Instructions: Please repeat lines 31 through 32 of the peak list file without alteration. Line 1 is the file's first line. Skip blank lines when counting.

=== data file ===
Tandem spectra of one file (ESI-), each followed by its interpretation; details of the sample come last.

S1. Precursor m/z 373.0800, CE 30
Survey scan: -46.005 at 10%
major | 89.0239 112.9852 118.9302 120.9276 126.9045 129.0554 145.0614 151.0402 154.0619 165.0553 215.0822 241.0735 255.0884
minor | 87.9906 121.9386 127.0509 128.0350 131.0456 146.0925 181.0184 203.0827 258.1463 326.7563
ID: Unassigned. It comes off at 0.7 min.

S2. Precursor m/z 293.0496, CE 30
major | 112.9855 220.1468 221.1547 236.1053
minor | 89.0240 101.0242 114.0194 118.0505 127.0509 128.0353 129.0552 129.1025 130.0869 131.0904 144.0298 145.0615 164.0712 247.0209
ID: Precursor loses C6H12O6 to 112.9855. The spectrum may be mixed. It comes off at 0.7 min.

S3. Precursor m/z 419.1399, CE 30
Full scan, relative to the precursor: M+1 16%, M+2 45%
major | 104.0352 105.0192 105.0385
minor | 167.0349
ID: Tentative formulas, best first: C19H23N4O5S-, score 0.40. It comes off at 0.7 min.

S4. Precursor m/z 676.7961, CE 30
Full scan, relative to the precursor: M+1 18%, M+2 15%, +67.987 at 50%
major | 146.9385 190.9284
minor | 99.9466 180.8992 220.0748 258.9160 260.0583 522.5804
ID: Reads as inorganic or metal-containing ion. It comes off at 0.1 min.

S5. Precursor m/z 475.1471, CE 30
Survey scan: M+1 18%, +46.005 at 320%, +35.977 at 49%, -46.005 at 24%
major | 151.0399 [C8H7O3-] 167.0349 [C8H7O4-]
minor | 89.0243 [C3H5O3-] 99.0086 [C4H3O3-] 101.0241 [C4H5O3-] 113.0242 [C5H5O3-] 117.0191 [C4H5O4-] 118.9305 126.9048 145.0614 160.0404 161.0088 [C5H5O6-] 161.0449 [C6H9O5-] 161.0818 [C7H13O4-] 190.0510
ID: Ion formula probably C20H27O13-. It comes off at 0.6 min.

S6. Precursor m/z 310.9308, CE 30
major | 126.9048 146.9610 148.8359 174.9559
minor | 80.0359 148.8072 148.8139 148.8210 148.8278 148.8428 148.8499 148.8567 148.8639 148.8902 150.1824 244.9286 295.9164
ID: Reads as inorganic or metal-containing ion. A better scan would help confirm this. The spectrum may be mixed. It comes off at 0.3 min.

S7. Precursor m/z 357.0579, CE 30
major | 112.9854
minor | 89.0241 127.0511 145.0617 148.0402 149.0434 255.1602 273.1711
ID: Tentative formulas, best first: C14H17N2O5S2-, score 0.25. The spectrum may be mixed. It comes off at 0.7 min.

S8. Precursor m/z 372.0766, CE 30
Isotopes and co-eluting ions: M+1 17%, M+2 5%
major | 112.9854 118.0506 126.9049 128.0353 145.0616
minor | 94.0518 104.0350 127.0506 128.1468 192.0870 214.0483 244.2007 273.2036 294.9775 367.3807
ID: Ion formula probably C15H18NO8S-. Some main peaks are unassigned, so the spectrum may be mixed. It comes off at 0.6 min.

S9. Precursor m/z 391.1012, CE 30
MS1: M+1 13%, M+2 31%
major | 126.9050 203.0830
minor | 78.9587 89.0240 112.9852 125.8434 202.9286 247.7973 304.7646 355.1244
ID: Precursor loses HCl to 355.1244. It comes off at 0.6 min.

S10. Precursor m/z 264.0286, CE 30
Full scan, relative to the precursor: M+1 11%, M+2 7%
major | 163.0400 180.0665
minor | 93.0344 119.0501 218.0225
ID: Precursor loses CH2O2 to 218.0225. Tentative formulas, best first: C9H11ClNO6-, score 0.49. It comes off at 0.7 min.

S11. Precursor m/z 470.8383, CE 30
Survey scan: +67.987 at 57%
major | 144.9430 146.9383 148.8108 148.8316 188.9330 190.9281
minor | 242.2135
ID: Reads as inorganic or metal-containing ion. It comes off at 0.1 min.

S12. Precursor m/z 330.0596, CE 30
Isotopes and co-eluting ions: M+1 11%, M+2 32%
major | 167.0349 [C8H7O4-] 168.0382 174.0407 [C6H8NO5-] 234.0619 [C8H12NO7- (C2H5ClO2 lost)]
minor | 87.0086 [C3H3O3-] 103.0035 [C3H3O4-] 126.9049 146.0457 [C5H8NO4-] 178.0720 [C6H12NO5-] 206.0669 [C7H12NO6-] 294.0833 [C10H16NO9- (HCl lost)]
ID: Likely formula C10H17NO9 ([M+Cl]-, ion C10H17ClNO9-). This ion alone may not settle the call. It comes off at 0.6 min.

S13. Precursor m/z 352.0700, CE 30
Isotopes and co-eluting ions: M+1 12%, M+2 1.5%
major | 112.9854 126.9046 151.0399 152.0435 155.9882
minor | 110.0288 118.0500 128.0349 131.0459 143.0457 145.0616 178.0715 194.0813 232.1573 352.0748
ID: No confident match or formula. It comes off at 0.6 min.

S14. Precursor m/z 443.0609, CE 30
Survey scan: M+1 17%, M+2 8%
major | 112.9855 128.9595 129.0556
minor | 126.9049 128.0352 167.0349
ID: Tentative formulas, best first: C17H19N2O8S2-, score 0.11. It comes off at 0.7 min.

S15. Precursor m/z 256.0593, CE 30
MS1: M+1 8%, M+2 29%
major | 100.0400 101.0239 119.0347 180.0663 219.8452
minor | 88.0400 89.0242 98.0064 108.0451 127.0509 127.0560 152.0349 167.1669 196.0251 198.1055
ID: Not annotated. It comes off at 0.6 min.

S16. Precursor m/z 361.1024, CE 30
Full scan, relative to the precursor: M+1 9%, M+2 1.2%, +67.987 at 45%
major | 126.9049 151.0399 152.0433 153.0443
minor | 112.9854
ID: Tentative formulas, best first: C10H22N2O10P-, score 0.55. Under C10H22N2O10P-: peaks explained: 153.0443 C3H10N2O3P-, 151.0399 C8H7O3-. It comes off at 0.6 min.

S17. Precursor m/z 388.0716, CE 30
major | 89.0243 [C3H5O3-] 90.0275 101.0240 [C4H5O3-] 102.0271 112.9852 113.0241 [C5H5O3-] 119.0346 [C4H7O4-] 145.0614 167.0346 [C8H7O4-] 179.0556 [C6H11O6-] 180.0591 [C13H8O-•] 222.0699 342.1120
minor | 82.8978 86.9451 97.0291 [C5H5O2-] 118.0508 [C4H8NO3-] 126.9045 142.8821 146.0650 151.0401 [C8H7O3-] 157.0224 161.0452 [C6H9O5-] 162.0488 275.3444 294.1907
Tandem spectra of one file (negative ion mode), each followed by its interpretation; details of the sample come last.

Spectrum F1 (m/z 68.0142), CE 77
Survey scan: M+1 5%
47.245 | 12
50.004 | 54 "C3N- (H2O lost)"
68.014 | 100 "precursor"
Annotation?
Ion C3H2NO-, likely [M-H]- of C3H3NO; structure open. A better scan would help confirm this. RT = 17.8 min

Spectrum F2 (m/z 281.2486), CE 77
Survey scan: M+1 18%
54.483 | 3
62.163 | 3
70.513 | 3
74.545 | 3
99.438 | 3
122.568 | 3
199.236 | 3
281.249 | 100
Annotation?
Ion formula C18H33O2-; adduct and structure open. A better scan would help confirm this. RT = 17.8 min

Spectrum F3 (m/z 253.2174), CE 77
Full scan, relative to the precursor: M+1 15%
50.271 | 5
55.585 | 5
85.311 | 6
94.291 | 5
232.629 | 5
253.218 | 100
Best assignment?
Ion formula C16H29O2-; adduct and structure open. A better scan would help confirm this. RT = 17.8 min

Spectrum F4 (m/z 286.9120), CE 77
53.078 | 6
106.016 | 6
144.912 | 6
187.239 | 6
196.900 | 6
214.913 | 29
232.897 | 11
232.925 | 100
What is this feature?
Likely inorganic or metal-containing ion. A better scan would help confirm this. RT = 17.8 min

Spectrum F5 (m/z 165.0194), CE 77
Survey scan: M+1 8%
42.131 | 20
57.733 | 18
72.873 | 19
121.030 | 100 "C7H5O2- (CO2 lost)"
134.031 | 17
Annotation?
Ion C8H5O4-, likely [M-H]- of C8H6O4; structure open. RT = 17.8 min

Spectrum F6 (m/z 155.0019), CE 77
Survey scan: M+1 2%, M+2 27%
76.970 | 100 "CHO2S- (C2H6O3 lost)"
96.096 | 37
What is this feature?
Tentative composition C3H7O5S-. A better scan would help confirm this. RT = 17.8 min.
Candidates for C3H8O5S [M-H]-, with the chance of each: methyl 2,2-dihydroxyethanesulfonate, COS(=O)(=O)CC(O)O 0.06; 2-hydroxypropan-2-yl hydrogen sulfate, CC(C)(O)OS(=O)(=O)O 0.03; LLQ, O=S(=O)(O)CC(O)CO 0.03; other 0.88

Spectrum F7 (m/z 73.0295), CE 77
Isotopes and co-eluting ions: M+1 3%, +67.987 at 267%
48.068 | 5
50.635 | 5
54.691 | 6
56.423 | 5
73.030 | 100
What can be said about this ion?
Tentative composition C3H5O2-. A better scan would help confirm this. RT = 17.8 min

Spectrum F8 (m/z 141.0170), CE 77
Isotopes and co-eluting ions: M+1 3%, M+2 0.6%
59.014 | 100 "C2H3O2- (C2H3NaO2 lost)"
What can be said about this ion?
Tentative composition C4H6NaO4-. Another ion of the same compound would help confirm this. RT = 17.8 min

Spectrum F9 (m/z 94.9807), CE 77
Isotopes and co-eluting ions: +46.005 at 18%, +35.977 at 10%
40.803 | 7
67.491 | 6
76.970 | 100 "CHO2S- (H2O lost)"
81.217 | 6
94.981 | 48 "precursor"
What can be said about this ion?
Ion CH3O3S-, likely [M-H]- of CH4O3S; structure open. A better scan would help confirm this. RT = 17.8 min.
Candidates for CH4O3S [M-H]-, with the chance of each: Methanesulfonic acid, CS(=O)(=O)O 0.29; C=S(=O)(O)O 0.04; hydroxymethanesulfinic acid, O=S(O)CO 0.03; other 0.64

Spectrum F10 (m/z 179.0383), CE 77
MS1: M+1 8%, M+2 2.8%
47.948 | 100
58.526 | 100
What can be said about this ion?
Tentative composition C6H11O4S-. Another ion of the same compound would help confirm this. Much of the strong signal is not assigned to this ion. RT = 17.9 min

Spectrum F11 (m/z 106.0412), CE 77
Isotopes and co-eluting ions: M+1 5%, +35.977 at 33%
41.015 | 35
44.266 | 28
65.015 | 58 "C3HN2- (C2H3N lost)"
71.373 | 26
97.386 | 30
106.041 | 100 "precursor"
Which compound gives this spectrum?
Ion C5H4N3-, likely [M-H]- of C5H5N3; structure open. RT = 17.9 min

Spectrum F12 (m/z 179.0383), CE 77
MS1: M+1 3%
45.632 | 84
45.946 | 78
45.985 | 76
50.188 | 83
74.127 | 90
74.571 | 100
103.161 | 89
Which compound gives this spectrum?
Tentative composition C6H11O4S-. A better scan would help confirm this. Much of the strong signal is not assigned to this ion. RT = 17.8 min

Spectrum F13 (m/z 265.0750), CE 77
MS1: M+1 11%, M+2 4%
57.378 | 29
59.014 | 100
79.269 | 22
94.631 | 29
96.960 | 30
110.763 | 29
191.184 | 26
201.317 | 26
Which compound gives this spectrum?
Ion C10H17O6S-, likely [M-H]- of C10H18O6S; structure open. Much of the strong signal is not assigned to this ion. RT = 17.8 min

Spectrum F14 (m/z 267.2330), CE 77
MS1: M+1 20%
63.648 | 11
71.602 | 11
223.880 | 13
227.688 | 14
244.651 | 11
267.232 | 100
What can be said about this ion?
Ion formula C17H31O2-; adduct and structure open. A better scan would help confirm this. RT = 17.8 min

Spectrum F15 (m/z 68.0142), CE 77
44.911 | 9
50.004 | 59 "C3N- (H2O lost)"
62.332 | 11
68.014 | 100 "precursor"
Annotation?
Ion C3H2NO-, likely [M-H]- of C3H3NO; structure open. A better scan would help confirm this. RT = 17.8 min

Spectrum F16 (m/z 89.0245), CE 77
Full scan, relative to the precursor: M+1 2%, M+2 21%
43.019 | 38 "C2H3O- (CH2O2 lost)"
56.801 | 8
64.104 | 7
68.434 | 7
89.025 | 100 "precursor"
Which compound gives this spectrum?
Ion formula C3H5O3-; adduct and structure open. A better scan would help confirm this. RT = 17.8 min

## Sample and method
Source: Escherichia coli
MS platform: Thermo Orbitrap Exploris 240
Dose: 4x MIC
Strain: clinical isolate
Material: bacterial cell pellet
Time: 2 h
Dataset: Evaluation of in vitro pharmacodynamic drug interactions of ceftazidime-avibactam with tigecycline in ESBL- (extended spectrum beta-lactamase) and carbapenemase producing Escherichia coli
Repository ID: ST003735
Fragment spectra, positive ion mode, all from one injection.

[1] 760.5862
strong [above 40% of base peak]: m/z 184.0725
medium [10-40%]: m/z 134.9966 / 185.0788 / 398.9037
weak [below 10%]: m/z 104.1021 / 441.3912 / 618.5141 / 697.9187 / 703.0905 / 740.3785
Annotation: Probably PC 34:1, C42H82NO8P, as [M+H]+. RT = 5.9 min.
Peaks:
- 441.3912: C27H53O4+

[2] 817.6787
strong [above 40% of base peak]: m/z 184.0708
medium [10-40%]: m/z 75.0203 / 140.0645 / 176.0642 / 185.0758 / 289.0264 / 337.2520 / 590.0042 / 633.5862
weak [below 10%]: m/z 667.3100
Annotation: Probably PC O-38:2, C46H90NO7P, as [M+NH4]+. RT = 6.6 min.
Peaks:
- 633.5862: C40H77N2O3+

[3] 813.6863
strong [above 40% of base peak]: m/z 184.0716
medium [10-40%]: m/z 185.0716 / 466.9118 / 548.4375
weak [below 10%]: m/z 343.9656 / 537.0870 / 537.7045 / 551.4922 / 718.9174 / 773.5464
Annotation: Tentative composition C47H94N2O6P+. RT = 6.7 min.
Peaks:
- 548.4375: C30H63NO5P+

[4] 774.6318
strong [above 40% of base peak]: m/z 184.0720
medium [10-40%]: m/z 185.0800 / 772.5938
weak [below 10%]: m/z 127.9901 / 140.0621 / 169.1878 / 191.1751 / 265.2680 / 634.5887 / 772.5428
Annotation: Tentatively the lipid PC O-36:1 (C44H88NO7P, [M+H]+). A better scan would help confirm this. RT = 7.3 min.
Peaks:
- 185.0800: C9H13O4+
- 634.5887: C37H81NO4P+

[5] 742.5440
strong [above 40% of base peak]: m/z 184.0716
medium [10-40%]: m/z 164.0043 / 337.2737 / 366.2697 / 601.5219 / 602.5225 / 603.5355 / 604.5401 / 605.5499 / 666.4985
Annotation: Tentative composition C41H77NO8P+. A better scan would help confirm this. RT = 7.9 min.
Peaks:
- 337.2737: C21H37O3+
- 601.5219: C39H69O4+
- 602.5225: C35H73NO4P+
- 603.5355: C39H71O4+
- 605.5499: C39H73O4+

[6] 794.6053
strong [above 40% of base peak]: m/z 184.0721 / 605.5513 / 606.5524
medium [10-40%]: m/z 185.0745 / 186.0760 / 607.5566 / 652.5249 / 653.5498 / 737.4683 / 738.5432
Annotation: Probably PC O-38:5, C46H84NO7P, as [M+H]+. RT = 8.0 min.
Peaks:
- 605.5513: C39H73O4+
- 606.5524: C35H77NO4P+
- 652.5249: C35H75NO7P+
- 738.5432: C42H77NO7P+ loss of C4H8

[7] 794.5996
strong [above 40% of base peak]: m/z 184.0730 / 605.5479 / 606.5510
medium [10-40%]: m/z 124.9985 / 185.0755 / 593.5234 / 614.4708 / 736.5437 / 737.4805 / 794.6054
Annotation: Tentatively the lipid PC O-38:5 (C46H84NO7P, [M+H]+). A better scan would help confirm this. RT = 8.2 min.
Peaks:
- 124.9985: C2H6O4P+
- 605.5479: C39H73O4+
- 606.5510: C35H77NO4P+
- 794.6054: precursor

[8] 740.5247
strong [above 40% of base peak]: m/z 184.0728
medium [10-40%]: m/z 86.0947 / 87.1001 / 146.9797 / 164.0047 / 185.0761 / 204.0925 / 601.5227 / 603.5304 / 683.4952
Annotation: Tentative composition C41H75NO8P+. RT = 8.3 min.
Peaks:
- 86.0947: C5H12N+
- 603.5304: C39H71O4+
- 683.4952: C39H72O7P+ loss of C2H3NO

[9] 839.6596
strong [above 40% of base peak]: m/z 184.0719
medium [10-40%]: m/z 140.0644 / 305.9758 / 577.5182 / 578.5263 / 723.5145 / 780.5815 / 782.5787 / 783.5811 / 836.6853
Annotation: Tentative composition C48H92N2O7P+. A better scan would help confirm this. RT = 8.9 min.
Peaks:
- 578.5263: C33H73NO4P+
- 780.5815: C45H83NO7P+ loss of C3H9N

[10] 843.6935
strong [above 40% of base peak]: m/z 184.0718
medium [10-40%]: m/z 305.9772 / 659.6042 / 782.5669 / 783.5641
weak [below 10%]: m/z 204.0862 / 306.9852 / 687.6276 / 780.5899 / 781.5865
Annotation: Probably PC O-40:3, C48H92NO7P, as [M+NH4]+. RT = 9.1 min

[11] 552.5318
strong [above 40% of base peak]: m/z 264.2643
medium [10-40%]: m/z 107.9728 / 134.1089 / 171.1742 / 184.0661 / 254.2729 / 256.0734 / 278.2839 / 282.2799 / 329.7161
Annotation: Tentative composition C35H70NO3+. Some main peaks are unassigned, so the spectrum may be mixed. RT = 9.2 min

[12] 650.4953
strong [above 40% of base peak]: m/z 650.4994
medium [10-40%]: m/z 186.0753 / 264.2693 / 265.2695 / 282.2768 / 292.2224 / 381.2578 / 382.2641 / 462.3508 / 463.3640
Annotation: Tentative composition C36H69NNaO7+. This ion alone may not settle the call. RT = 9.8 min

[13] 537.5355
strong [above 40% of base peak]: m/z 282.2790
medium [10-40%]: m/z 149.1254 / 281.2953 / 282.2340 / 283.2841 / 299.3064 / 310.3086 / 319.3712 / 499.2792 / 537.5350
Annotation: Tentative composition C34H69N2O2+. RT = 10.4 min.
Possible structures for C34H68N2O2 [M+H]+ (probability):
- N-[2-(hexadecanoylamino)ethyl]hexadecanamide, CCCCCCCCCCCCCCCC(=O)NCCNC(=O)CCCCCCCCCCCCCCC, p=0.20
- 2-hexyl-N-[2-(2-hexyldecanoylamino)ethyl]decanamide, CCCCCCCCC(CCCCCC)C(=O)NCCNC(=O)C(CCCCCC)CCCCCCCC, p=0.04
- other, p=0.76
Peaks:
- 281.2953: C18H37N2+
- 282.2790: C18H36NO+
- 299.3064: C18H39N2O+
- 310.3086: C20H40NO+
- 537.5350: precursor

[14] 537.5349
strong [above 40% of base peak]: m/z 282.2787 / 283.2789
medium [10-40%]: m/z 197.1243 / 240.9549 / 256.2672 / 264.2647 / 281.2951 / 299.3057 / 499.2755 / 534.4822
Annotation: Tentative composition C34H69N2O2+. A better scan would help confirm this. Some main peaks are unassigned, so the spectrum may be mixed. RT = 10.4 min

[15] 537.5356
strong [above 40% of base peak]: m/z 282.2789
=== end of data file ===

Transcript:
major | 112.9854
minor | 89.0241 127.0511 145.0617 148.0402 149.0434 255.1602 273.1711